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Brother, can you spare a dollar store?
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There was a time when there was a gas station on every corner.

Then it seemed like banks were multiplying faster than rabbits.

And now the trend is the so-called dollar stores.

Manteca’s fifth dollar store - and second Dollar General - is getting ready to open at Powers and Yosemite avenues. They seem to be popping up in Manteca with the same intensity as pizza parlors, nail salons, and check cashing places.

It reflects just how fickle retail can be these days.

Dollar General believes the new economic reality fits right into their marketing strategy. That’s why they are aiming to open 965 more stores this year. (Hopefully not all 965 will be in Manteca.)

Who knows how long they will last until they start sounding the retreat much like Blockbuster. The Internet, Netflix, and video vending machines have delivered some heavy blows to Blockbuster’s business model. Even so, perhaps the day may come when Blockbuster-type video stores are once again all the rage.

If you doubt that can’t happen, just consider what once occupied the new Dollar General Store at Yosemite and Powers avenues. It was home to one of Manteca’s first supermarkets after World War II - Purity Market. The chain was among dozens that popped up when the entire urban development model was upended and things were planned around cars and not walking.

The supermarkets replaced the old “you ring, we bring” groceries that not only catered to customers in stores but also took phone orders and employed delivery boys. The demise of the old-style markets had as much to do with price as it did with the car.

Food items were cheaper when stores had more space and could buy in volume and didn’t have to deliver.

When Webvan first rolled out almost everyone acted like it was a new way of doing things. The only difference is that the Internet and not the phone was used to place orders. And for most people - as investors soon discovered - the cost of such convenience was too expensive.

Back in the Dark Ages (that’s the 1960s for people who never have known a world where people didn’t crave Apples and bytes) it was considered blasphemy in some areas when supermarkets started carrying sundries like toothpaste and such. Drug stores retaliated by offering limited canned goods and packaged items. I still remember the Rexall pharmacist in Lincoln half apologizing to customers that he wished he didn’t have to carry grocery items. He said he had to do so in order to not let grocery stores rob all of his business. I wonder what he’d think today of full-scale pharmacies inside of supermarkets.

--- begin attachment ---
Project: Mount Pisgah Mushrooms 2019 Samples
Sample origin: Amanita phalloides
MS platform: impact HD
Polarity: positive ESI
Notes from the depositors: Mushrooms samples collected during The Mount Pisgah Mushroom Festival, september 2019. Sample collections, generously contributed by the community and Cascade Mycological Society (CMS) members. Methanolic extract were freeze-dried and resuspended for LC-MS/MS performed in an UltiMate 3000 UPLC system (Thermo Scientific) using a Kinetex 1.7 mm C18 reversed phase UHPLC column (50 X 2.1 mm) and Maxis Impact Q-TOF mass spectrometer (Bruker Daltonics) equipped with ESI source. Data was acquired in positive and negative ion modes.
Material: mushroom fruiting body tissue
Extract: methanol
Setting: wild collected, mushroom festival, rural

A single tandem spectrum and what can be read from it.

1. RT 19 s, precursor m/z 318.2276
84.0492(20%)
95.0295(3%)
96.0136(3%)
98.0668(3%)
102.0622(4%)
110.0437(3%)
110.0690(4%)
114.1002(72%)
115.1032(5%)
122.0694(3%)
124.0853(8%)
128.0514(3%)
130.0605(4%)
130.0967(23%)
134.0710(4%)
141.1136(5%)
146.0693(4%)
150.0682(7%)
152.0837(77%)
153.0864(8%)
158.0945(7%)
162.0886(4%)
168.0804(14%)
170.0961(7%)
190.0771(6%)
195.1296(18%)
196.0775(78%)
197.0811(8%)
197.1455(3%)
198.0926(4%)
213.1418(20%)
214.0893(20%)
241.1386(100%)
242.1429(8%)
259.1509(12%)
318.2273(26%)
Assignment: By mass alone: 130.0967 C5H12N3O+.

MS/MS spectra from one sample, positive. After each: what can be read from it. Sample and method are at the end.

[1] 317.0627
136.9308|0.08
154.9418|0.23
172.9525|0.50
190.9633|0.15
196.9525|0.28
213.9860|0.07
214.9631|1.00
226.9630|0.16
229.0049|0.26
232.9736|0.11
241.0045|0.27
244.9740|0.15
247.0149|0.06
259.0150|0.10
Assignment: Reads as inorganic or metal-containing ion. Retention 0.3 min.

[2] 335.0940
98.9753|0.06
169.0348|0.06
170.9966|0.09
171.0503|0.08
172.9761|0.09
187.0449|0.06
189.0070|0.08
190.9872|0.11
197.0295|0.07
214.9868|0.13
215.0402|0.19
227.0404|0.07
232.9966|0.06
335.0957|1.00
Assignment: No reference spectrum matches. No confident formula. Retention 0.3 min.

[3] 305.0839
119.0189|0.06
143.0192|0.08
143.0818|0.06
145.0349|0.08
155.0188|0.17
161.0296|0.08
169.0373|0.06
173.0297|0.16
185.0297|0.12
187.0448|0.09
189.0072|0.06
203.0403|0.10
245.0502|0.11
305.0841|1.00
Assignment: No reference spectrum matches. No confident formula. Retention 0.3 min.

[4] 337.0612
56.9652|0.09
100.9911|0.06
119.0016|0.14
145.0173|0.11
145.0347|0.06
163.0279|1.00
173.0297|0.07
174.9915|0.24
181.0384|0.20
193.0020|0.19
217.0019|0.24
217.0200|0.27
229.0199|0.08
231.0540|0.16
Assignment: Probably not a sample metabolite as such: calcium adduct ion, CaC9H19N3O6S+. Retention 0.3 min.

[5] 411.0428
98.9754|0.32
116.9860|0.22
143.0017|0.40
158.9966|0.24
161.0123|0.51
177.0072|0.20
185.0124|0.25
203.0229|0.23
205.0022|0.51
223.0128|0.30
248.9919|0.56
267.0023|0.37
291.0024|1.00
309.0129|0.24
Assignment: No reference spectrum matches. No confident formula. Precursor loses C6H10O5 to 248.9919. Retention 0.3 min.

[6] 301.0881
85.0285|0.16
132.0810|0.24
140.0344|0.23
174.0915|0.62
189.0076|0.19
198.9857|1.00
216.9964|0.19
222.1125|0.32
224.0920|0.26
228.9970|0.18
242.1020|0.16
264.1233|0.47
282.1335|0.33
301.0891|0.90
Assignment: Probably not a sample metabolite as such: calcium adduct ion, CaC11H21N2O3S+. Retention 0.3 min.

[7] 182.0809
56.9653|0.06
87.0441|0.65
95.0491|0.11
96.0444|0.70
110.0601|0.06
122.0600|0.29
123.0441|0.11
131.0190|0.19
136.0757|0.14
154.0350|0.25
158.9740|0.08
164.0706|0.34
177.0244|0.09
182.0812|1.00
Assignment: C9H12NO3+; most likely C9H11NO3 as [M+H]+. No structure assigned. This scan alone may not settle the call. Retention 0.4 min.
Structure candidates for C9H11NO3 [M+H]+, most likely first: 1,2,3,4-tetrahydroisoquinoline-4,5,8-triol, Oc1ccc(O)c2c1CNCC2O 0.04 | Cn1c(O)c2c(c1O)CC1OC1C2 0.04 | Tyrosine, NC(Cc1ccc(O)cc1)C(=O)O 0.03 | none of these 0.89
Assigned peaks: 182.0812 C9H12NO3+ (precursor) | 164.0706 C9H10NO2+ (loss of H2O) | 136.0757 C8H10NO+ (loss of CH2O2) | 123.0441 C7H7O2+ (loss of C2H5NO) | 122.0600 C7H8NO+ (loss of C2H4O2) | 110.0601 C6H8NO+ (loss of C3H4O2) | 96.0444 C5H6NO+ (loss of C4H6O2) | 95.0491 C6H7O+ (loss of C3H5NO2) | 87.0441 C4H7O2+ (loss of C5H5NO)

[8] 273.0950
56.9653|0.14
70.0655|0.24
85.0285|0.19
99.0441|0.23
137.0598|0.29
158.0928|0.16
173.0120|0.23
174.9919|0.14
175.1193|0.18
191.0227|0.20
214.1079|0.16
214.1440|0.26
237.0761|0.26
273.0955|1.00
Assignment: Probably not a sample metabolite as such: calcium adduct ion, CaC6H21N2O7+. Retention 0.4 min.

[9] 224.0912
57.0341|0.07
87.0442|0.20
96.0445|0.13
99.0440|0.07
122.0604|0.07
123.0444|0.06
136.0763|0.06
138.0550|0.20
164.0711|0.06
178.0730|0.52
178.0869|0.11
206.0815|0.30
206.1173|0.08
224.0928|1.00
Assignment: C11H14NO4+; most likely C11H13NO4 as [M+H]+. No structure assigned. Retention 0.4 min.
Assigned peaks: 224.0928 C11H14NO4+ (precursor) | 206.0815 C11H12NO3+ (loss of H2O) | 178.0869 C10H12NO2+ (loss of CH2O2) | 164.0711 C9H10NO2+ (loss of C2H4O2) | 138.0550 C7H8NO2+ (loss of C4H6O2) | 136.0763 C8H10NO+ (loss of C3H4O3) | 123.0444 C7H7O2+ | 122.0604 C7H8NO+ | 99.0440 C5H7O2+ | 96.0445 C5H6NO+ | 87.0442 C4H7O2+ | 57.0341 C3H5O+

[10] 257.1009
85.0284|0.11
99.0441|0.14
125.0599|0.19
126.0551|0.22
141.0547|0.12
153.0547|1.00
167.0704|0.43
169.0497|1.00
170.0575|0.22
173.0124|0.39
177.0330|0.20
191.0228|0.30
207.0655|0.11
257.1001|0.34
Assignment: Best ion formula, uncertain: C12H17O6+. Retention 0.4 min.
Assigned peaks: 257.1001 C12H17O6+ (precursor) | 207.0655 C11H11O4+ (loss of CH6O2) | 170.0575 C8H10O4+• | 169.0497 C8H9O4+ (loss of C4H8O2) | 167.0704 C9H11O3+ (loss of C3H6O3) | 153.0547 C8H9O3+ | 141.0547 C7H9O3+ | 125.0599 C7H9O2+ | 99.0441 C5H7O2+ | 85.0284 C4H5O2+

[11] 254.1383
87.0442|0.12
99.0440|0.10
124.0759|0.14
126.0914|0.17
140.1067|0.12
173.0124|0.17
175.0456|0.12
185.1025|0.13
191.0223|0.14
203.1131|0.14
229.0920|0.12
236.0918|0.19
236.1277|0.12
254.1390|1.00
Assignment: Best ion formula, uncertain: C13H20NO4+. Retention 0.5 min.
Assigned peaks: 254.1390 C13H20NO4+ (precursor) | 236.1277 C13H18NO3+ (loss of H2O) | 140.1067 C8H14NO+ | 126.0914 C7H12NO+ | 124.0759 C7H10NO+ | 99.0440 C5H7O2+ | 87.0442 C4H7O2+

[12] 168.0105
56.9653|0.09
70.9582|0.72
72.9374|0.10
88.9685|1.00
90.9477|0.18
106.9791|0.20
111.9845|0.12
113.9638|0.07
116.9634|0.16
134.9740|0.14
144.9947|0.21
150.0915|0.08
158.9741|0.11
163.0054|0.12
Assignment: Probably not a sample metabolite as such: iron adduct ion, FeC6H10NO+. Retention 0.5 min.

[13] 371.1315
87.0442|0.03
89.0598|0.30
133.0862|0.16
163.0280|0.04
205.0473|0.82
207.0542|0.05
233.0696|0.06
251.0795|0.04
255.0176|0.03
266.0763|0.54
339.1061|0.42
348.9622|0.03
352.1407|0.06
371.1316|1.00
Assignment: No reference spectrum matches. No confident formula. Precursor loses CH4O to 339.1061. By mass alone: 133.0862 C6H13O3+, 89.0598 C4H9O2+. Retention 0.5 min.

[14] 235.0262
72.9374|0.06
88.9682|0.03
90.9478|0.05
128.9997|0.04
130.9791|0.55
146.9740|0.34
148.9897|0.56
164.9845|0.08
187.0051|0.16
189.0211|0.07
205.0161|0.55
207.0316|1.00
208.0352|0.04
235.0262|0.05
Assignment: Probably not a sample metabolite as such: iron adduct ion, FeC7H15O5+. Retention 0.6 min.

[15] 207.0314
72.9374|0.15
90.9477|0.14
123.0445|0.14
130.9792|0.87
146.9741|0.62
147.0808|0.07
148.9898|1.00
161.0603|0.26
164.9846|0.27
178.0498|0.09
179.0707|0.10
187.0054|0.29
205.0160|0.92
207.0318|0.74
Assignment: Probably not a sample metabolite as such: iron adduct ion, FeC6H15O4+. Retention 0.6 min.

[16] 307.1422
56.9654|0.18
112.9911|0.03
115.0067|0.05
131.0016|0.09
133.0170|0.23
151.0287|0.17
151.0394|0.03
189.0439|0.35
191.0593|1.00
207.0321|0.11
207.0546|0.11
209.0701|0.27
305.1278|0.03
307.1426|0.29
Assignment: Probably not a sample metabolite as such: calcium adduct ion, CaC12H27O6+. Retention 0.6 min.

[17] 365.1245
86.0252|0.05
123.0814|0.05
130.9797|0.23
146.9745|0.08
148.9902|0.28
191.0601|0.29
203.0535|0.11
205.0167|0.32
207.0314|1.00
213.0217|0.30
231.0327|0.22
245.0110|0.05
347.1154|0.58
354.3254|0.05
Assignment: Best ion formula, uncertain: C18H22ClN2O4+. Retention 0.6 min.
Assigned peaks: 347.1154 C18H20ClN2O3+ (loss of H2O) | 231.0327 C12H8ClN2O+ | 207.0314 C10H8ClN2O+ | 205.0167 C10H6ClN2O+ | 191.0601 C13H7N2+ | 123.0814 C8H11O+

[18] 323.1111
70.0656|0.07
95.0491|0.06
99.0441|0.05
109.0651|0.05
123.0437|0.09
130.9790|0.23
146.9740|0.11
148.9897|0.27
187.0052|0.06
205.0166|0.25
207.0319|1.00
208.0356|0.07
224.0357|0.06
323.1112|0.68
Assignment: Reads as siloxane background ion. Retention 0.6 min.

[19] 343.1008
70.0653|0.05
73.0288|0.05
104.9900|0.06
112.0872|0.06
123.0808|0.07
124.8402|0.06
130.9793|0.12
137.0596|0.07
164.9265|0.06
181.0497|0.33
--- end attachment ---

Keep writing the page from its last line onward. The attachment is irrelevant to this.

When the mega-chains stepped up their grocery selection - Wal-Mart, Kmart and Target - I vowed I would never do the bulk of my grocery shopping in such a store.  I figured I’d occasionally get prepackaged items when I wanted to stock up, Now I hit Target every week before dropping by SaveMart to finish up the balance of my weekly shopping list.

A few years back someone decided grocery stores less than 30,000 square feet were passé. Two in Manteca got converted into health clubs. Another was split between a paint store and thrift shop.

Given the trend Wal-Mart and its kissing cousins could be in for trouble down the road. The day is coming when perhaps every concern that passes as an essential Manteca business may be found one roof - groceries, drug store, nail salon, pizza, Mexican food, check cashing and used cars.

One thing is for sure. Such a store won’t be opening in the Blockbuster store that’s now vacant on Main at Alameda streets. Who knows, perhaps it’ll be home to Manteca’s sixth retail outlet molded in the dollar store genre.

This column is the opinion of executive editor, Dennis Wyatt, and does not necessarily represent the opinion of The Bulletin or Morris Newspaper Corp. of CA.  He can be contacted at or 209-249-3519.